Statistically, there is something, though small, there.  So is Goodrow worth a 5th or a 6th round pick, even with his skating issues?

Back to Luedeke:

"There's some unrefined potential with this kid," said a Western Conference scout who works Ontario for his club. "His dad played university football, so there are some bloodlines, and he's a pretty solid two-way guy. The skating's rough, but he's someone who you take later and that maybe with some good coaching he can become and effective grinder for you."

I spoke with a Western Conference scout who echoed a similar view on his skating:

"He's got a long way to go before he can skate for an NHL team, but it's all technical.  He has a ton of natural athletic ability, but his starts and turns are so poor he can't use any of that athleticism.  If he is drafted, that team is going to have him on a training program from day one."

I spoke with Brock Otten recently and asked for an updated scouting report on Goodrow.  Brock's take:

Goodrow is a power forward project who has good hands and a very good shot, which he can release quickly, either off the wall or coming down the wing. He's a smart player too who knows where to go on the ice and is definitely a teachable player. But he is a project.

It seems everyone I've talked to says his skating is going to prevent him from making the NHL.  What's your take?

He's going to have to improve his skating in every facet in order to improve his consistency offensively. He's also a guy who could benefit from being that power forward on a more consistent basis. Being consistent in using his size, driving hard to the net, and throwing his weight around.

With so many problems central to his game, how was able to score 24 goals and lead his team in scoring?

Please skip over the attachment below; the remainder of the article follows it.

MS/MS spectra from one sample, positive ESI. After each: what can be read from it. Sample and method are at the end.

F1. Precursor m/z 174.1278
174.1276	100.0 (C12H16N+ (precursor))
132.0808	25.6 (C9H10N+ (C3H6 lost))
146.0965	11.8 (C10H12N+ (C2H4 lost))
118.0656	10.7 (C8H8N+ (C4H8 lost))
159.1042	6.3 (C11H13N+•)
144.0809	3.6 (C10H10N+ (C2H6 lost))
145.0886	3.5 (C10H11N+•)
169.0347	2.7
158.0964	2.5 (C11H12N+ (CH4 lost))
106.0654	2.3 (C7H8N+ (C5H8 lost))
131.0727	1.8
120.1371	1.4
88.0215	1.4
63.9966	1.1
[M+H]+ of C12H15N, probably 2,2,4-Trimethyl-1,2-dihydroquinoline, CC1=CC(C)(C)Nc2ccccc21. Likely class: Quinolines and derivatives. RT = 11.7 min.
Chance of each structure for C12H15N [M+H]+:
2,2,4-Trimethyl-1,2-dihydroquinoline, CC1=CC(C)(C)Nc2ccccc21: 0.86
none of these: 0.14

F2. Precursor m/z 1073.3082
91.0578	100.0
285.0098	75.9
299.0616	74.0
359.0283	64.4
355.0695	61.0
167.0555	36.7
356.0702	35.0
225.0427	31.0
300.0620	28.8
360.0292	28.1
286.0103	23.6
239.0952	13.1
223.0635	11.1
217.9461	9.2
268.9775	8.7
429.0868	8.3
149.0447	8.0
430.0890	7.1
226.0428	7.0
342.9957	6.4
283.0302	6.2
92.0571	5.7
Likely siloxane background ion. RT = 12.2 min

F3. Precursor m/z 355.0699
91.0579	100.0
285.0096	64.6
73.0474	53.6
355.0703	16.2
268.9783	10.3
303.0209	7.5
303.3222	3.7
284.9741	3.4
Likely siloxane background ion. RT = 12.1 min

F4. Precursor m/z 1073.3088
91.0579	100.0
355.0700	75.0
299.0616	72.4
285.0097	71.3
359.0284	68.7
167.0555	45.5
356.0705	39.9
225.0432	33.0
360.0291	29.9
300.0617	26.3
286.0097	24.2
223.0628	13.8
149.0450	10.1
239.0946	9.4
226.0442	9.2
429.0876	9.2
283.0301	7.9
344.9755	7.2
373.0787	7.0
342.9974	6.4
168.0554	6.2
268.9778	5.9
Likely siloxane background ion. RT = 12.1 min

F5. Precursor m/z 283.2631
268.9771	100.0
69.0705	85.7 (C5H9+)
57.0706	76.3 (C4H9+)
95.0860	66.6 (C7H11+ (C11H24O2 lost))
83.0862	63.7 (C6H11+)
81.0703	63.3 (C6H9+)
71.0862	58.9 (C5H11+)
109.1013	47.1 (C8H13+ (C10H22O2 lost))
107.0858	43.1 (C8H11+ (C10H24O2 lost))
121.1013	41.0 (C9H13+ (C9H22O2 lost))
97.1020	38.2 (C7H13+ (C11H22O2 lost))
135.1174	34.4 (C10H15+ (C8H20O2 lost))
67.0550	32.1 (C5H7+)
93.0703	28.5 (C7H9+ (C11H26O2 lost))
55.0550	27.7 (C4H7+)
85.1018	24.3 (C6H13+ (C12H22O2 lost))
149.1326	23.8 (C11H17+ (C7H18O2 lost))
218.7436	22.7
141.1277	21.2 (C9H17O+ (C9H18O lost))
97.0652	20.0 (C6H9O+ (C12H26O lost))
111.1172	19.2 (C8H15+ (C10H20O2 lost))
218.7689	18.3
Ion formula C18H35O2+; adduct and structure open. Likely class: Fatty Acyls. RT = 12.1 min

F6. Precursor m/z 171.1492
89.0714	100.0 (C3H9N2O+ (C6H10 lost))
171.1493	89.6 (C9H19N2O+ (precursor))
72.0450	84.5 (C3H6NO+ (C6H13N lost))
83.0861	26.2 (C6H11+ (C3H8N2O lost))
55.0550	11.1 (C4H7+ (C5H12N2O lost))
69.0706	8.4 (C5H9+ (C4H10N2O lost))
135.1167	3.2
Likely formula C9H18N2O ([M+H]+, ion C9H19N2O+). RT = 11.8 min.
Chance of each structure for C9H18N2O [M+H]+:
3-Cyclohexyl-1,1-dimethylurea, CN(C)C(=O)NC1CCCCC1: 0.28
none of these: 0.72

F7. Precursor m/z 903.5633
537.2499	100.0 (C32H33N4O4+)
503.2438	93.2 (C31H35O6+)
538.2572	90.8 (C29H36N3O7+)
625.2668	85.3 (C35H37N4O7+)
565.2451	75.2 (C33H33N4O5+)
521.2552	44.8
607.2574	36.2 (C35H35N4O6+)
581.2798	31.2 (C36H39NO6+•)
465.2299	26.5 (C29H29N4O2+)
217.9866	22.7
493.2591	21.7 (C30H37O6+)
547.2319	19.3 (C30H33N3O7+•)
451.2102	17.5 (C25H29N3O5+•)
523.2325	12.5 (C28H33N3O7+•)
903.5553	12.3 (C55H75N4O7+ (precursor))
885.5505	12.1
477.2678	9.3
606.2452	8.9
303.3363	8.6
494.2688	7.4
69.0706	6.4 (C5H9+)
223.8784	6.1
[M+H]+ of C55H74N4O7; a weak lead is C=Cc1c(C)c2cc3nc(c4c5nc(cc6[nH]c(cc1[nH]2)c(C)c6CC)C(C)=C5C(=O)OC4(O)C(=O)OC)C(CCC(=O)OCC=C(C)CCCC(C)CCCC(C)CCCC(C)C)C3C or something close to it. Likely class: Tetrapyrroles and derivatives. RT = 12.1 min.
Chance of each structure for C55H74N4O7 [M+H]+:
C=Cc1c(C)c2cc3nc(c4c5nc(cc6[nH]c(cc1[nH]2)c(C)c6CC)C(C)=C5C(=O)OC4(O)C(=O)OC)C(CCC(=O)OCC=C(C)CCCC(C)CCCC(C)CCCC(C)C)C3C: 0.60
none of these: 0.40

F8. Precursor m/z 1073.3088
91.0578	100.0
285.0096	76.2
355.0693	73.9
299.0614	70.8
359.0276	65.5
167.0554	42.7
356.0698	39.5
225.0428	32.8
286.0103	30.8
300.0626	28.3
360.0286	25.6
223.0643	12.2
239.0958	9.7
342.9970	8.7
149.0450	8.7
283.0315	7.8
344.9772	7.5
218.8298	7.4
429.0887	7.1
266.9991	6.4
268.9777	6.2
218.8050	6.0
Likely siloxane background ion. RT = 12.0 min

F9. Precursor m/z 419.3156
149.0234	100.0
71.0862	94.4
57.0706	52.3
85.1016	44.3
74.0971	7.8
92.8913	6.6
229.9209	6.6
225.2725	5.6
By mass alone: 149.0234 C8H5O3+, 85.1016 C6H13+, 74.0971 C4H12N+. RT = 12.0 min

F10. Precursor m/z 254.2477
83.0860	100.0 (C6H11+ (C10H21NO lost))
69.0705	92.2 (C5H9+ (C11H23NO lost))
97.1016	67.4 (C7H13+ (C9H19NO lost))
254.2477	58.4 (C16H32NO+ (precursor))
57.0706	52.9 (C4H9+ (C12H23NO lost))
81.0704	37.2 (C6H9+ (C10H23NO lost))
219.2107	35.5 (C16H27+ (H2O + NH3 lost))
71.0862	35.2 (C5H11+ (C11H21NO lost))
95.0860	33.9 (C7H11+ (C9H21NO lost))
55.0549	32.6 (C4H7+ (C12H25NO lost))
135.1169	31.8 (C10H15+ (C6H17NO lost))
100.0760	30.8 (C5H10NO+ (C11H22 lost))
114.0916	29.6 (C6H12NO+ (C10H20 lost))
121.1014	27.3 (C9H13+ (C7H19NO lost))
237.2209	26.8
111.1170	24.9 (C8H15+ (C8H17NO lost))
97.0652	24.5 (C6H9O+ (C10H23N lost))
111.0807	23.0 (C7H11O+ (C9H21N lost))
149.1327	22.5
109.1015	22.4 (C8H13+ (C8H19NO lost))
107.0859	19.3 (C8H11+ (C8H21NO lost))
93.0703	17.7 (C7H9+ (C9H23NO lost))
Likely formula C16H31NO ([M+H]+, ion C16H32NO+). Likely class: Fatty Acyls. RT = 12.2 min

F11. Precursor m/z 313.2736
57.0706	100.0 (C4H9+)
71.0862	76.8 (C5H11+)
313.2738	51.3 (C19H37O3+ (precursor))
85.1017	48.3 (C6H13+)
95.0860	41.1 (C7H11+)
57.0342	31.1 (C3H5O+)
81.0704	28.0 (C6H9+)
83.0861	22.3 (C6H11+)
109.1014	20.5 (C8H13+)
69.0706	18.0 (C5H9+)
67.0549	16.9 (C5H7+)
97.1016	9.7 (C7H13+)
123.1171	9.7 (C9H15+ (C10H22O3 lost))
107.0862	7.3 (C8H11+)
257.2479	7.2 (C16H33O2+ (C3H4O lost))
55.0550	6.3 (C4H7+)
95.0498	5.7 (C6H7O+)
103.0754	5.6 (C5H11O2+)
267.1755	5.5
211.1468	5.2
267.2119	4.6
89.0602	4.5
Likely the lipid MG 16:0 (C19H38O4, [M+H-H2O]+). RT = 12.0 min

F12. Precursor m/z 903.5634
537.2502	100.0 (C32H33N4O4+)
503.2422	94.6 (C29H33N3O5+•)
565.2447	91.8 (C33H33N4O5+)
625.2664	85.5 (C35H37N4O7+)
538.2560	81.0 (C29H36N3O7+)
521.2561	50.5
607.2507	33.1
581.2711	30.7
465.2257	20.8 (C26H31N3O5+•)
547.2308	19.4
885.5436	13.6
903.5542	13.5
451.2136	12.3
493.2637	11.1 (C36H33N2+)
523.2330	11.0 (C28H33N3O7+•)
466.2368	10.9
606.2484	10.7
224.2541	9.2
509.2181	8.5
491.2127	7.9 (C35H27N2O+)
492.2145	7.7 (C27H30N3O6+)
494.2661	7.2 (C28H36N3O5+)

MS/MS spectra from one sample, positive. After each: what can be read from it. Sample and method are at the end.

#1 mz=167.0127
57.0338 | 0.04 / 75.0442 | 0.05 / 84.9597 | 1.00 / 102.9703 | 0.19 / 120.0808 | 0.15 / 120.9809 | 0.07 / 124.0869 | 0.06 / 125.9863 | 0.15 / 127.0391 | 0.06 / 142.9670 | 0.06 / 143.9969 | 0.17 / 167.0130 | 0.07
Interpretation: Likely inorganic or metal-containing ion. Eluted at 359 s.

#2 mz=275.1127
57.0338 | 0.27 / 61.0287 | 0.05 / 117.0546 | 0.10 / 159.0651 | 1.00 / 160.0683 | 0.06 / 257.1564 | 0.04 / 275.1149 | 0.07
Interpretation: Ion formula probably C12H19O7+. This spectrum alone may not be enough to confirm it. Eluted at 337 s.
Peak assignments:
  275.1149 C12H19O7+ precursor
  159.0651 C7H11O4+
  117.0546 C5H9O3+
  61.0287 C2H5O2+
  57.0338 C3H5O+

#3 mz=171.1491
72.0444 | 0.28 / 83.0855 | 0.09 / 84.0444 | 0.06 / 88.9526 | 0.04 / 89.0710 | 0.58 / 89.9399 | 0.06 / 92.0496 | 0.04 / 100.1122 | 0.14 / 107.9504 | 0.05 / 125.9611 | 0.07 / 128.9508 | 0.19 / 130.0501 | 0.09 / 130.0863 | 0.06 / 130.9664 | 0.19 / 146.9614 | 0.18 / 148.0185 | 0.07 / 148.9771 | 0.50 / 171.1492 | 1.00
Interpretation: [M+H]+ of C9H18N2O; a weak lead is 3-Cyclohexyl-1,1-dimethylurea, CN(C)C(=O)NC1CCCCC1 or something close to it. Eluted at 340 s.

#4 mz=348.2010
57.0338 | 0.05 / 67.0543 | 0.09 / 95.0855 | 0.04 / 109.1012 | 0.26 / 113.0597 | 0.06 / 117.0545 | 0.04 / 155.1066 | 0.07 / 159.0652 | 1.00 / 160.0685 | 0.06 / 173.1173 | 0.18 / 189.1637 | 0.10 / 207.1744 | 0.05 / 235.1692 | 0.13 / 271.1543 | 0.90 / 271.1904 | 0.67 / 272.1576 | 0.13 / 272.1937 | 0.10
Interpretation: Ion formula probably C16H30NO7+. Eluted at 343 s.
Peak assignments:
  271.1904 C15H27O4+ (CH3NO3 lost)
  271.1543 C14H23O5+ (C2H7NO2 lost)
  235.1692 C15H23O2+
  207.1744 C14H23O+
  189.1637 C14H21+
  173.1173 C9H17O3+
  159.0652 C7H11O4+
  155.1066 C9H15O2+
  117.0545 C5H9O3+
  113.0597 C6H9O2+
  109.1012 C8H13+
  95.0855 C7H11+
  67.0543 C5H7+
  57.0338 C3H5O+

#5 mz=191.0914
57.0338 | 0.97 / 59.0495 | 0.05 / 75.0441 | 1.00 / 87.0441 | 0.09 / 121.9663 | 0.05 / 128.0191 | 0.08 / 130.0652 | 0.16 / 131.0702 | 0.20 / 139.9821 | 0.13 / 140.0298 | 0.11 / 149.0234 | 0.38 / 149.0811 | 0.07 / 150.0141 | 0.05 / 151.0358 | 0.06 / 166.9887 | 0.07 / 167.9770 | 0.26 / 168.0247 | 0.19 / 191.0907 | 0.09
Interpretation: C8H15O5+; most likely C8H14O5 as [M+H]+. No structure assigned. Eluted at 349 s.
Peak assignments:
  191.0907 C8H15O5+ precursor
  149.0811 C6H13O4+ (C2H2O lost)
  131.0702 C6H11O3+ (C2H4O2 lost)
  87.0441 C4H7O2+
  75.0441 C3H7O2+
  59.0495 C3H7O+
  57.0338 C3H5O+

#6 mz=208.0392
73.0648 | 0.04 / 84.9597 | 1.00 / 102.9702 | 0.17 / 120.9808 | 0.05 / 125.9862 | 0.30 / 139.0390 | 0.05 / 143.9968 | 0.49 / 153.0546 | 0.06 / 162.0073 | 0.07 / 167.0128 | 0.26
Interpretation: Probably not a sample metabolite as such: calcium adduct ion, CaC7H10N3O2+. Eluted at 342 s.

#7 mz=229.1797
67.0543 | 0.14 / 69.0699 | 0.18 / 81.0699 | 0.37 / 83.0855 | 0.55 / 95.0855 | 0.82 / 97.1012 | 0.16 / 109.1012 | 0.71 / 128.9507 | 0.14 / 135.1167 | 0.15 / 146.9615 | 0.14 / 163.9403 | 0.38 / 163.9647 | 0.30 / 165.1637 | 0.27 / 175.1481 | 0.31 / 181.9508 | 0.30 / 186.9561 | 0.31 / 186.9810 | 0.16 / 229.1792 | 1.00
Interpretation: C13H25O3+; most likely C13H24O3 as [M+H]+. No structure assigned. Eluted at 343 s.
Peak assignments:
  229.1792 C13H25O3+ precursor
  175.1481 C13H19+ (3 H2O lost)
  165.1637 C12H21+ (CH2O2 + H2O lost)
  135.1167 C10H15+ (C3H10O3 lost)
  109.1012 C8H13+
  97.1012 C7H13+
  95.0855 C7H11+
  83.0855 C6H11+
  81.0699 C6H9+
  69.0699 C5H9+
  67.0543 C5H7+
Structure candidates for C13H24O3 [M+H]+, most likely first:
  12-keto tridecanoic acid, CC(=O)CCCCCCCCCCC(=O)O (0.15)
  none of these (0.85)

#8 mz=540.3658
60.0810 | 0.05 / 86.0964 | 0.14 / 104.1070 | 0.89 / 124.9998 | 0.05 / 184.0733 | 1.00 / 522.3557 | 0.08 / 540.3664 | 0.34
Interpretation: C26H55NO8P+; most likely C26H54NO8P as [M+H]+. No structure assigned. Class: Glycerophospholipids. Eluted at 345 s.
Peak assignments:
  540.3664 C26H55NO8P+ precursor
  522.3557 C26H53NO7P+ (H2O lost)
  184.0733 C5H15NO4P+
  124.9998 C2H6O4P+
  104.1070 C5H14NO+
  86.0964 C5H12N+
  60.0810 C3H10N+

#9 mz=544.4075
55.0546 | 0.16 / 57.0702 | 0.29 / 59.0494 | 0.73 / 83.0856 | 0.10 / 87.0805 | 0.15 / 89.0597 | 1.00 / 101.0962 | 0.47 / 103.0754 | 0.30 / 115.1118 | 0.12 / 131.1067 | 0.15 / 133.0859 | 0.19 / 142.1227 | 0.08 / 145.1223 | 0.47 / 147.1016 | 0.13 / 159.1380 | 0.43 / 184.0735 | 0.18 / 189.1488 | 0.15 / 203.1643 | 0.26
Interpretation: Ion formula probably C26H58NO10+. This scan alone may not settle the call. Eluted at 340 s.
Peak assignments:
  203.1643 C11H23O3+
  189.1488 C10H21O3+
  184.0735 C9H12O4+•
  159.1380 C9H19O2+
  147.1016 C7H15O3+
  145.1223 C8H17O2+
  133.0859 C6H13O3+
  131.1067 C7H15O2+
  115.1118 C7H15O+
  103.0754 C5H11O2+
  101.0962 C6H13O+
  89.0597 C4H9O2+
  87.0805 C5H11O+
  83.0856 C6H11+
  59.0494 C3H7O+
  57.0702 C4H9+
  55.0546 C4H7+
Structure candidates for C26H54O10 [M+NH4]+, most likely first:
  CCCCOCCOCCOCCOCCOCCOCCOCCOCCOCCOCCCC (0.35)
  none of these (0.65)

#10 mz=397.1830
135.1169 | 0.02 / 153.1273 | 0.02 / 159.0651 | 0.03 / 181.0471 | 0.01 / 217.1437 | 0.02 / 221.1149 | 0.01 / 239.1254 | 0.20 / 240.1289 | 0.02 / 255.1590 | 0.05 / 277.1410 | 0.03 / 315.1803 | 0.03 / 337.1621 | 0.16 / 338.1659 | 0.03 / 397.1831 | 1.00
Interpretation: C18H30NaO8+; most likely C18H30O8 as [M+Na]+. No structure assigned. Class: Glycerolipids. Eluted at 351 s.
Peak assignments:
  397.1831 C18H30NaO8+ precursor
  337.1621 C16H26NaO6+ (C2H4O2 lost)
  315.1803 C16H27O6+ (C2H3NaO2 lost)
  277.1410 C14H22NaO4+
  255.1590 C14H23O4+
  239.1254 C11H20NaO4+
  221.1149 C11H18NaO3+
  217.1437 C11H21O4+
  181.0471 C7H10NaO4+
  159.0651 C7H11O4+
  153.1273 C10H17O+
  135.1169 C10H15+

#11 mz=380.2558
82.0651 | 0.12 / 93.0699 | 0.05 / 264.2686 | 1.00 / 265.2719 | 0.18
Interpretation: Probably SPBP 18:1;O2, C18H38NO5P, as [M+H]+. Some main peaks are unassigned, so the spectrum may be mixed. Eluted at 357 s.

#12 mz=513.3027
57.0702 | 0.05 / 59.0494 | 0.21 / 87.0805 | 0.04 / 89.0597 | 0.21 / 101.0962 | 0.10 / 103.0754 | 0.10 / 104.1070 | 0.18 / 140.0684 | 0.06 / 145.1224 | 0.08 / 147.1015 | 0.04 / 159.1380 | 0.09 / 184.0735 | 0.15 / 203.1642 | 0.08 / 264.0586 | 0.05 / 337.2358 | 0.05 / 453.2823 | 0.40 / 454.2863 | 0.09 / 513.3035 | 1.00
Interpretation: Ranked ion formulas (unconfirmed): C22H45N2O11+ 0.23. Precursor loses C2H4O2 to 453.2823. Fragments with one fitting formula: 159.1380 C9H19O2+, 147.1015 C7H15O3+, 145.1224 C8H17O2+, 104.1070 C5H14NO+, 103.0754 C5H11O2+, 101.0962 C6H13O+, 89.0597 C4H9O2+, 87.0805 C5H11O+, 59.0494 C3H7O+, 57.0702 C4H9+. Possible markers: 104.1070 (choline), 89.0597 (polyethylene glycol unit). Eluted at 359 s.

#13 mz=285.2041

He does have a very good shot. His wrister is top notch. He'll come down the wing, use the defender as a screen and rifle one. He's also a very smart player and gets himself in good position to score and does pot goals around the crease off rebounds.

Can you think of a comparable player either by style or someone who had similar skating issues?

While it's an OHL comparison of recent years, Goodrow reminds me a lot of Garrett Wilson (of the Owen Sound Attack, and a Panthers draft pick) in his draft year. Wilson obviously developed very well so there is hope for improvement.

He was one of six draft-eligible kids to lead his OHL team in goal scoring and he was on a bad team.  Is he able to create his own offense?

Scoring 24 this year for Brampton was no easy feat. They were not a good offensive team AT ALL. It's not like he played with a quality playmaker or a dynamic offensive player that he could feed off of. A lot of his goals were created by him. Which is promising.

He's just an inconsistent power forward really. That's like a lot of kids in junior hockey who play that game. If he played hard, physical, and in your face every game/every shift, we'd be talking about him as a possible 2nd/3rd rounder (even with the skating issues). Heck, Dalton Smith was drafted in the early 2nd and he's on par skating wise with Goodrow. Really it's a case of having a player who (at this point), does only a couple of things really well, but who has the potential to round out his game. Thus the project tag. He'll probably be a 30 goal scorer as early as next year. It's just a matter of whether the skating improves and the intensity becomes more consistent. If both improve, the NHL that selects him could be very happy with that they find.  He's definitely a guy I wouldn't hesitate in using a mid to late round draft pick on.

You can find a wealth of information, scouting reports and recaps on Brock Otten's outstanding OHL Prospects. His RSS Feed is here.